A plunging demand for oil due to the coronavirus pandemic has continued to drive prices down to an 18-year low, at less than $19 a barrel. The crash follows an agreement reached last week by the Organization of the Petroleum Exporting Countries – an alliance of the top oil-producing nations in the world – to reduce output and buoy prices.
Each of the countries in the OPEC and their allies agreed to slash production by 9.7 million barrels per day, but economists say it will not be enough to offset an “epic collapse” of the oil and gas industry. Lamenting poor oil market outlooks for the year, Bloomberg called the quarterly outlook “truly horrifying.” According to the International Energy Agency, demand this quarter could drop by as much as the entire consumption of the U.S. and Canada combined, or 23 million barrels a day.
Just How Big Is the Biggest-Ever Slump in World Oil Demand? – Bloomberg – 4/17/20
All three expect things to get better, or at least not to be quite so bad, in the second half of the year. By then the IEA and OPEC agree that global oil demand will (only) be down by about 5 million barrels a day compared with the same period last year.
Half of announced North American oil cuts come from just three companies – Reuters – 4/17/20
Numerous U.S. and Canadian oil companies have said they are reducing output in 2020, but a Reuters analysis of the announcements so far show that just three companies – Chevron, ConocoPhillips and Occidental Petroleum – account for more than half of the cuts.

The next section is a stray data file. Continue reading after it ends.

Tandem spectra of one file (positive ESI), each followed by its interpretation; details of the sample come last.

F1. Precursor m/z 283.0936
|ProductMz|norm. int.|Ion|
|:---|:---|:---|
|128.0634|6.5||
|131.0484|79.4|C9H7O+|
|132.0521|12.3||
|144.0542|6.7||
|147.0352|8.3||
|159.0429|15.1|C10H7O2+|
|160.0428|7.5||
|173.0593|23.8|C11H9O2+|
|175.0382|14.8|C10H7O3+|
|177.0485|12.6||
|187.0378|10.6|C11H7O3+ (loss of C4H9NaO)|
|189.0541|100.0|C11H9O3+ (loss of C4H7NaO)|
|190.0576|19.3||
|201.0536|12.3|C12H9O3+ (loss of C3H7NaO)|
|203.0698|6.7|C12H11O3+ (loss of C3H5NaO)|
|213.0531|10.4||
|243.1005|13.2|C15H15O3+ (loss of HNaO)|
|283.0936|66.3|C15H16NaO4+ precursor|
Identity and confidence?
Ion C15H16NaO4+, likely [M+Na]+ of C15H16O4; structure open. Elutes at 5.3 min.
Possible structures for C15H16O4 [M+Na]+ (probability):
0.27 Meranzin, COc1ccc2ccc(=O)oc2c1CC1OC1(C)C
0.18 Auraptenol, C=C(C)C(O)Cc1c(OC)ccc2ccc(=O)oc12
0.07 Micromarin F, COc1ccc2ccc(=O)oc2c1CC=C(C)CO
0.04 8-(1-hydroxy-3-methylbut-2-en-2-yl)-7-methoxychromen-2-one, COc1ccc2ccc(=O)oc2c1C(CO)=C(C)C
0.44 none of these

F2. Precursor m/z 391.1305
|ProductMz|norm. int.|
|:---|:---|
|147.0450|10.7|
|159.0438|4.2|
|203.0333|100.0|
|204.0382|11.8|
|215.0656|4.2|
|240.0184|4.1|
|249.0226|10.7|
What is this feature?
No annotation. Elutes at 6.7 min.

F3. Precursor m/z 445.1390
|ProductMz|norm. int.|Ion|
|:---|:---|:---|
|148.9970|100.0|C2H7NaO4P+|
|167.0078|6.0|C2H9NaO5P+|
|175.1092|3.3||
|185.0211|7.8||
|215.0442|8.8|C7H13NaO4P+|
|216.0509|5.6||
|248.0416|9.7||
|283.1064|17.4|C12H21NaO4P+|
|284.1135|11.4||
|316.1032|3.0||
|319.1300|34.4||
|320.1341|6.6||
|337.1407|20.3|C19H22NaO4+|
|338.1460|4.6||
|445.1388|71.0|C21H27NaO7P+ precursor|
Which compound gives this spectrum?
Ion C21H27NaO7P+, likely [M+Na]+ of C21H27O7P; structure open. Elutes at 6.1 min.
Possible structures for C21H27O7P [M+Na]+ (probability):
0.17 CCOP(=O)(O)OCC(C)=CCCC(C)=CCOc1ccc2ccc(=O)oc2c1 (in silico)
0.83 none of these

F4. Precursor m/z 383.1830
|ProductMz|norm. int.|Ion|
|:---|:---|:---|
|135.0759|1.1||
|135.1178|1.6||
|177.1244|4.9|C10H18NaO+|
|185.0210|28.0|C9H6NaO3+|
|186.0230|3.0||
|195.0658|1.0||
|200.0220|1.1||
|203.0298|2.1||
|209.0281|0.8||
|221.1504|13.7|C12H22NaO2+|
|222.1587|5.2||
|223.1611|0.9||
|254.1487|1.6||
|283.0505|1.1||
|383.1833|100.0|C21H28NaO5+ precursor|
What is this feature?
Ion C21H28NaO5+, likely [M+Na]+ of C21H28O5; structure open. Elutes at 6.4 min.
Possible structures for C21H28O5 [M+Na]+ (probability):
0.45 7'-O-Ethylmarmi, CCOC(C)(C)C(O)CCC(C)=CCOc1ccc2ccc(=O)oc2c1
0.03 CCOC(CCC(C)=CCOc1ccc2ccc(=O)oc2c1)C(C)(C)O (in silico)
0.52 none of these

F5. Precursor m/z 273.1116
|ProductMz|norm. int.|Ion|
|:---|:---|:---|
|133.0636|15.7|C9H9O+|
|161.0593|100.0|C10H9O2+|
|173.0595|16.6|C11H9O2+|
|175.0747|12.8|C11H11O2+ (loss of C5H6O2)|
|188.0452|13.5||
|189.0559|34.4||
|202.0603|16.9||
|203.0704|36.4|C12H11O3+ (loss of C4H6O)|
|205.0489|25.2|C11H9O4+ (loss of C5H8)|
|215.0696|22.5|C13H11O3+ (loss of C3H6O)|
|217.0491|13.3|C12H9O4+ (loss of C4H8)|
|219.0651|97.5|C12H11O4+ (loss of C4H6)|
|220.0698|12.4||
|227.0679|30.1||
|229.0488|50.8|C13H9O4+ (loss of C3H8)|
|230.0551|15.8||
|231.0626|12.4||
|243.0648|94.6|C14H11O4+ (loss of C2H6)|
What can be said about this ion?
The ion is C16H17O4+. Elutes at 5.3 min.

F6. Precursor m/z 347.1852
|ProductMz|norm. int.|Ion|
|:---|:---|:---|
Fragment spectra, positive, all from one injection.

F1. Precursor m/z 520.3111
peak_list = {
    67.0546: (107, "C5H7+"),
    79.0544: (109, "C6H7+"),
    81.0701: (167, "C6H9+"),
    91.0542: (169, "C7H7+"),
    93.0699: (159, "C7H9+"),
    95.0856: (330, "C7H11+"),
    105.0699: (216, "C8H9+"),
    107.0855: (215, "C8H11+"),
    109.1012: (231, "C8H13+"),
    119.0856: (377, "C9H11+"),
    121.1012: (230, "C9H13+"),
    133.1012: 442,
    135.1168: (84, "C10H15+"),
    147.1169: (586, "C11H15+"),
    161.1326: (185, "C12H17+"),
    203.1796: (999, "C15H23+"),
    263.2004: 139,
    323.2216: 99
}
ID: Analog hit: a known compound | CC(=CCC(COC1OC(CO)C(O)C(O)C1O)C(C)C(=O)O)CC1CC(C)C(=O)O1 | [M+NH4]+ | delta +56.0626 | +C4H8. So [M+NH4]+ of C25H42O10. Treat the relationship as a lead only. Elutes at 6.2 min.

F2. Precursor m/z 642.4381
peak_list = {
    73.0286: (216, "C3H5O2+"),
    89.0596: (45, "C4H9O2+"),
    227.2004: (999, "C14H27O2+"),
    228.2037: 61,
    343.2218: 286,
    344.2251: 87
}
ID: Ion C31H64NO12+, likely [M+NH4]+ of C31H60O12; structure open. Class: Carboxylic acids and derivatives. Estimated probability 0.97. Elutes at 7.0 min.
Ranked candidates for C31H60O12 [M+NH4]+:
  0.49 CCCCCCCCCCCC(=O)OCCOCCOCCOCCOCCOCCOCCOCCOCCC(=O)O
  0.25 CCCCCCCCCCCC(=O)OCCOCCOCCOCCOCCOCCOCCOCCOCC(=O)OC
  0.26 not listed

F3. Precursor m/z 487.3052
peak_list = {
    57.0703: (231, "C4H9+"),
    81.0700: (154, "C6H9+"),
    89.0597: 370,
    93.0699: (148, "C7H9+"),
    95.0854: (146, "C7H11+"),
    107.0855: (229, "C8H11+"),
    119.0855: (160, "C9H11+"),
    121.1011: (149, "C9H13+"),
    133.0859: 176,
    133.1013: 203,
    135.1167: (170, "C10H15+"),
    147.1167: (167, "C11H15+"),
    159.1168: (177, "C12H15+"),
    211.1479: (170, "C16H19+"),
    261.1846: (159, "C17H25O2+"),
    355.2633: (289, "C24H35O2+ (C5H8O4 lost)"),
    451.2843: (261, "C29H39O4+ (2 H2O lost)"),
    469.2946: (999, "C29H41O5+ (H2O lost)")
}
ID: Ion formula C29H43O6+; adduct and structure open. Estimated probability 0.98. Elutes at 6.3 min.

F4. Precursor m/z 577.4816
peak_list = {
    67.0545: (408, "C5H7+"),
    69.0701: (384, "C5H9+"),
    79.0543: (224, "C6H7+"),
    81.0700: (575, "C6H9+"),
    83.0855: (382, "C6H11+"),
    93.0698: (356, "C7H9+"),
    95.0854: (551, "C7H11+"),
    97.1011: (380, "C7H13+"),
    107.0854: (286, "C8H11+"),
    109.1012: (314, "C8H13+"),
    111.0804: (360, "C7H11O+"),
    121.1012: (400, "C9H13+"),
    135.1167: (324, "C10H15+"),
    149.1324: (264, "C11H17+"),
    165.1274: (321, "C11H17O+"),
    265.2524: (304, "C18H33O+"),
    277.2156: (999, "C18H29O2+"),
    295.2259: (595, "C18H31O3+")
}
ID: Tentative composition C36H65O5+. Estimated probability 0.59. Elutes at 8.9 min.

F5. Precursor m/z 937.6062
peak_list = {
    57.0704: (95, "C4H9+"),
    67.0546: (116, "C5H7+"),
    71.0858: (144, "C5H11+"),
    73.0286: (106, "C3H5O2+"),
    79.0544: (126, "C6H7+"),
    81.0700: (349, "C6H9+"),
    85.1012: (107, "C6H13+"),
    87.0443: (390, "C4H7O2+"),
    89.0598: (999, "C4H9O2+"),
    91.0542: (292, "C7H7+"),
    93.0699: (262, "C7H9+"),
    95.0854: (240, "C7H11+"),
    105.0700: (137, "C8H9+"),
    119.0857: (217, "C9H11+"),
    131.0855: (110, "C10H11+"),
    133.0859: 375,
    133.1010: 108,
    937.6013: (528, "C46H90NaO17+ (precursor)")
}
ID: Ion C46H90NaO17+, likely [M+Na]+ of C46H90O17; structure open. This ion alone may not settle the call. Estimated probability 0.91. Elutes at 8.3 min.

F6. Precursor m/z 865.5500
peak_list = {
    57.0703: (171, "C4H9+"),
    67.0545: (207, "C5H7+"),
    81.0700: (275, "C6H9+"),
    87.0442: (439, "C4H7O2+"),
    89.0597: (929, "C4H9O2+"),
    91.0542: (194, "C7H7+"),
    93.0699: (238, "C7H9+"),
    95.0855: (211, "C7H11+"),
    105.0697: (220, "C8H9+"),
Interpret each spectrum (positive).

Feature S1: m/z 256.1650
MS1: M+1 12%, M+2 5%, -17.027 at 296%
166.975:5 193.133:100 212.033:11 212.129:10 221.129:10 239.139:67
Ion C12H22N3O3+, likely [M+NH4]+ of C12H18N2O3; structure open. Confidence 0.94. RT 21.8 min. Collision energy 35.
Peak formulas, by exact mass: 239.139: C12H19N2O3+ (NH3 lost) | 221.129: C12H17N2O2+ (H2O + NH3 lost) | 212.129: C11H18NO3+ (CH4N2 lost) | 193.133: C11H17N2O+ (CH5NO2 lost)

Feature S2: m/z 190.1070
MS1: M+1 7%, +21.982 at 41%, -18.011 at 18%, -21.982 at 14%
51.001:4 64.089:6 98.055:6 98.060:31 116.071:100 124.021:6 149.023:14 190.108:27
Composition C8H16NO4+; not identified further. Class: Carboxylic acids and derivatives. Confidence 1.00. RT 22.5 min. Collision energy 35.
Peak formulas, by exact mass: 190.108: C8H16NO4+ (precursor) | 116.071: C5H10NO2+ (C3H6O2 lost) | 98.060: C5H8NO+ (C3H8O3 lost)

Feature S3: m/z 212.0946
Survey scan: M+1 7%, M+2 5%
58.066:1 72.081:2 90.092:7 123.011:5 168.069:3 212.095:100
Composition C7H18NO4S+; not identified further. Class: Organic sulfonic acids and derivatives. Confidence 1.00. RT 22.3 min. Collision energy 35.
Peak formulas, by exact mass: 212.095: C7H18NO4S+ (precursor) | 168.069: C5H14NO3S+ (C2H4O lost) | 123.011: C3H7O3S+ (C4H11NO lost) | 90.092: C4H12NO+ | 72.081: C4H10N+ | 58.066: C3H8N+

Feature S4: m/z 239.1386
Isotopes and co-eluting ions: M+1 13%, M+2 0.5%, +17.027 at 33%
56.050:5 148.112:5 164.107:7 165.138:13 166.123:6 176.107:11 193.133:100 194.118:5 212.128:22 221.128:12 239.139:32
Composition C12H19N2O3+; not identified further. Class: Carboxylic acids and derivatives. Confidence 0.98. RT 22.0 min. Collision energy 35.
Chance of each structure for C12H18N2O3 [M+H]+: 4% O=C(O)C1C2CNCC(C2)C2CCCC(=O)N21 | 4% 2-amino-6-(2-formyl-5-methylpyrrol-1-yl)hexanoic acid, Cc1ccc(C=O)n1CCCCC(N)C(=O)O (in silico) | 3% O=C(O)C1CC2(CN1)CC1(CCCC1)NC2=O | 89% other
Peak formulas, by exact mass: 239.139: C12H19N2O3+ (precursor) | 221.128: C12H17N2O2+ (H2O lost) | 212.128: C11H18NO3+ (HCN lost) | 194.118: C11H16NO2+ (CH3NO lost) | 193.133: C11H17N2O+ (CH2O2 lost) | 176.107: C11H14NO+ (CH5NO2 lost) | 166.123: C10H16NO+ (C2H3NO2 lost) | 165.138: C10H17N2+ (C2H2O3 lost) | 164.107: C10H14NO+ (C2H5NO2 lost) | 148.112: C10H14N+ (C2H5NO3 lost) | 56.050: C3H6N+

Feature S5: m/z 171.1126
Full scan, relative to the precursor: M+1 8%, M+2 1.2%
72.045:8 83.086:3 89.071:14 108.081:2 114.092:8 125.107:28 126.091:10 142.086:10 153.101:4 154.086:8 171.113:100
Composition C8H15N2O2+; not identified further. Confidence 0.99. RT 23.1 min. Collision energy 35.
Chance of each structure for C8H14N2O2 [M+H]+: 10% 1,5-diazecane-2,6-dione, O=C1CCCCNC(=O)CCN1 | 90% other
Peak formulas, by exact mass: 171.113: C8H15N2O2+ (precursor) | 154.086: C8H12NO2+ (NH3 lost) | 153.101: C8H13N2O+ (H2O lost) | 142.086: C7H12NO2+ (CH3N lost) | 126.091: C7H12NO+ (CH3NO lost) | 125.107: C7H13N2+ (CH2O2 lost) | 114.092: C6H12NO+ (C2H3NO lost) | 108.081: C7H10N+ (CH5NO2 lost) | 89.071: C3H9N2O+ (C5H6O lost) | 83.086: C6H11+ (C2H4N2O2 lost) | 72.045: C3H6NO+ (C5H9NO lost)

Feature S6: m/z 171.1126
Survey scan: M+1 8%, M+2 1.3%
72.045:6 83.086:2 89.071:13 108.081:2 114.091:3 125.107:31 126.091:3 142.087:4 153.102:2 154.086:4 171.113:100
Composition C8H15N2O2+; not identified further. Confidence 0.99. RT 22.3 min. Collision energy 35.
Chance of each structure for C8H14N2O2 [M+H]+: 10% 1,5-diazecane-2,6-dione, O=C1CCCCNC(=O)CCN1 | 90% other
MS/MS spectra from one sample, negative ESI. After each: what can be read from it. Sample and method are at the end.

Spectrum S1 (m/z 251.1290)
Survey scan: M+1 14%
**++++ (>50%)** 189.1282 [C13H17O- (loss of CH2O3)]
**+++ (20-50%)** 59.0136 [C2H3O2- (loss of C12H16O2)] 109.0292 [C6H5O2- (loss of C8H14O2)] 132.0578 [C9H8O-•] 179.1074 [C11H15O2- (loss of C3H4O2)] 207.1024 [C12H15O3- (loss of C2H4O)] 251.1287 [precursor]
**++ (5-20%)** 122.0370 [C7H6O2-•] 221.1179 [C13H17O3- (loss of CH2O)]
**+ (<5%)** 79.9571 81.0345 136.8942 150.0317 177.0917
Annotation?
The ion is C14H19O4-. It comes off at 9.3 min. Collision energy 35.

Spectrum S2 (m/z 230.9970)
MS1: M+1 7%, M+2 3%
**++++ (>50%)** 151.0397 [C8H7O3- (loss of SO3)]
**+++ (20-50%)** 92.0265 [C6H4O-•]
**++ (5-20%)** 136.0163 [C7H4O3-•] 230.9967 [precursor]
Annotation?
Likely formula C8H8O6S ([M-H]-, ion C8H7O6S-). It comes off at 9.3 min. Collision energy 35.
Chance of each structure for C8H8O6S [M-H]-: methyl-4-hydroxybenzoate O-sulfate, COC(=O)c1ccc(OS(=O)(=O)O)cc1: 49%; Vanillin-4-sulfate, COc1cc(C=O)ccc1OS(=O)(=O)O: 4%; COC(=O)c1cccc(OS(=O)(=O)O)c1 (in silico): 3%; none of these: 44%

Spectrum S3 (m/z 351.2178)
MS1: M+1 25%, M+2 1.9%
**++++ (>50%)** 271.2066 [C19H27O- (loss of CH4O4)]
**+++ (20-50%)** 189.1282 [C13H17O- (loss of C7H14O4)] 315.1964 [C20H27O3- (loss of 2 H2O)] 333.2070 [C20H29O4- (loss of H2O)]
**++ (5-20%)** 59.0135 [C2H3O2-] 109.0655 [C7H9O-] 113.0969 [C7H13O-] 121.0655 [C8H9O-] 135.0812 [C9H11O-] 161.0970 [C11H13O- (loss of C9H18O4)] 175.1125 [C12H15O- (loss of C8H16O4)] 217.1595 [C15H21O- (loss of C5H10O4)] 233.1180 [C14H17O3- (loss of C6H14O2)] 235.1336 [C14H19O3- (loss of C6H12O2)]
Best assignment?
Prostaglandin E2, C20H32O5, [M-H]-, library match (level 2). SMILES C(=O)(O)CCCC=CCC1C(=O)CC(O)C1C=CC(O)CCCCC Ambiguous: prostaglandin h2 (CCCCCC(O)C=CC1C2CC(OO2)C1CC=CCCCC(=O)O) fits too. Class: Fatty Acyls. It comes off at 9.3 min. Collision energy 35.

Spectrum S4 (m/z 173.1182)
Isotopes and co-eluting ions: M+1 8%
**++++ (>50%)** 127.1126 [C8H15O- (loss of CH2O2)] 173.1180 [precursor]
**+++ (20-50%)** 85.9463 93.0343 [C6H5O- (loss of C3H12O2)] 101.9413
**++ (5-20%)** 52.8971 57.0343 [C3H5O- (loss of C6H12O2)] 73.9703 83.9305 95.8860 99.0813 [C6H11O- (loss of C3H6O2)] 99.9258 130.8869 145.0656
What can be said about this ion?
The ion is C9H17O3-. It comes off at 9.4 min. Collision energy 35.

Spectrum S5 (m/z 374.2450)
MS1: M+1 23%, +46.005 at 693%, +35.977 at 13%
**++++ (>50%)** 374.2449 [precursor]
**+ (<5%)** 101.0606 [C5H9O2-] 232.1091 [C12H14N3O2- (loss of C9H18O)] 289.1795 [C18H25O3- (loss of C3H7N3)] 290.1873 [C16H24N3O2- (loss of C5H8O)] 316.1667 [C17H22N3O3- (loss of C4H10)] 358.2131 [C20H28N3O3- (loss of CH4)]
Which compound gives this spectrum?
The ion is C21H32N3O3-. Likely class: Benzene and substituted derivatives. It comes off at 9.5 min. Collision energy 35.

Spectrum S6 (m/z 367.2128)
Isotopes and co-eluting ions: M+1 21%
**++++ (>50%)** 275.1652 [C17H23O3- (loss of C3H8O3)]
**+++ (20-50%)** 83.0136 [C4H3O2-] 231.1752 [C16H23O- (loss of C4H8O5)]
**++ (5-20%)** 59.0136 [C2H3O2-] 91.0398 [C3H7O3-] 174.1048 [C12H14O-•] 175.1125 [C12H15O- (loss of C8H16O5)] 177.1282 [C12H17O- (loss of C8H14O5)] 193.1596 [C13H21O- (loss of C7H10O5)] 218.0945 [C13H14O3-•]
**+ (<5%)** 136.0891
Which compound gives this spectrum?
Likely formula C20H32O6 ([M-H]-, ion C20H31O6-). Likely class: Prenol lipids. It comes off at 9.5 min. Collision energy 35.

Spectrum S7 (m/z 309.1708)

Schlumberger Cuts Jobs, Slashes Dividend 75% in Historic Oil Rout – The Wall Street Journal – 4/17/20
Schlumberger Ltd., the world’s largest oil-field-services company, cut its shareholder dividend 75% and is restructuring businesses, cutting jobs and closing facilities to cope with a historic energy rout. Chief Executive Olivier Le Peuch said on Friday that Schlumberger is bracing for an acute downturn, with North American oil-field activity set to decline 40% to 60% in the second quarter, the steepest drop in several decades.
Andrew Leach on Twitter, 4/19/20: Check out the difference between the @EIAgov outlooks for global crude oil consumption in January, February, and March vs their latest numbers in April. Woah. And EIA is bullish relative to some.
Institute for Energy Research on Twitter, 4/19/20: Gasoline demand has plummeted because of state lock-downs and stay-at-home policies to encourage social distancing due to the coronavirus pandemic.
Nasser Saidi on Twitter, 4/19/20: The cratering of oil prices has blown a major hole in the budgets of oil producers, now needing financing: #SaudiArabia’s #bond sale to raise $7bn was heavily oversubscribed, with total orders amounting to more than $54bn @NSA_economics by http://bit.ly/2KjlUvD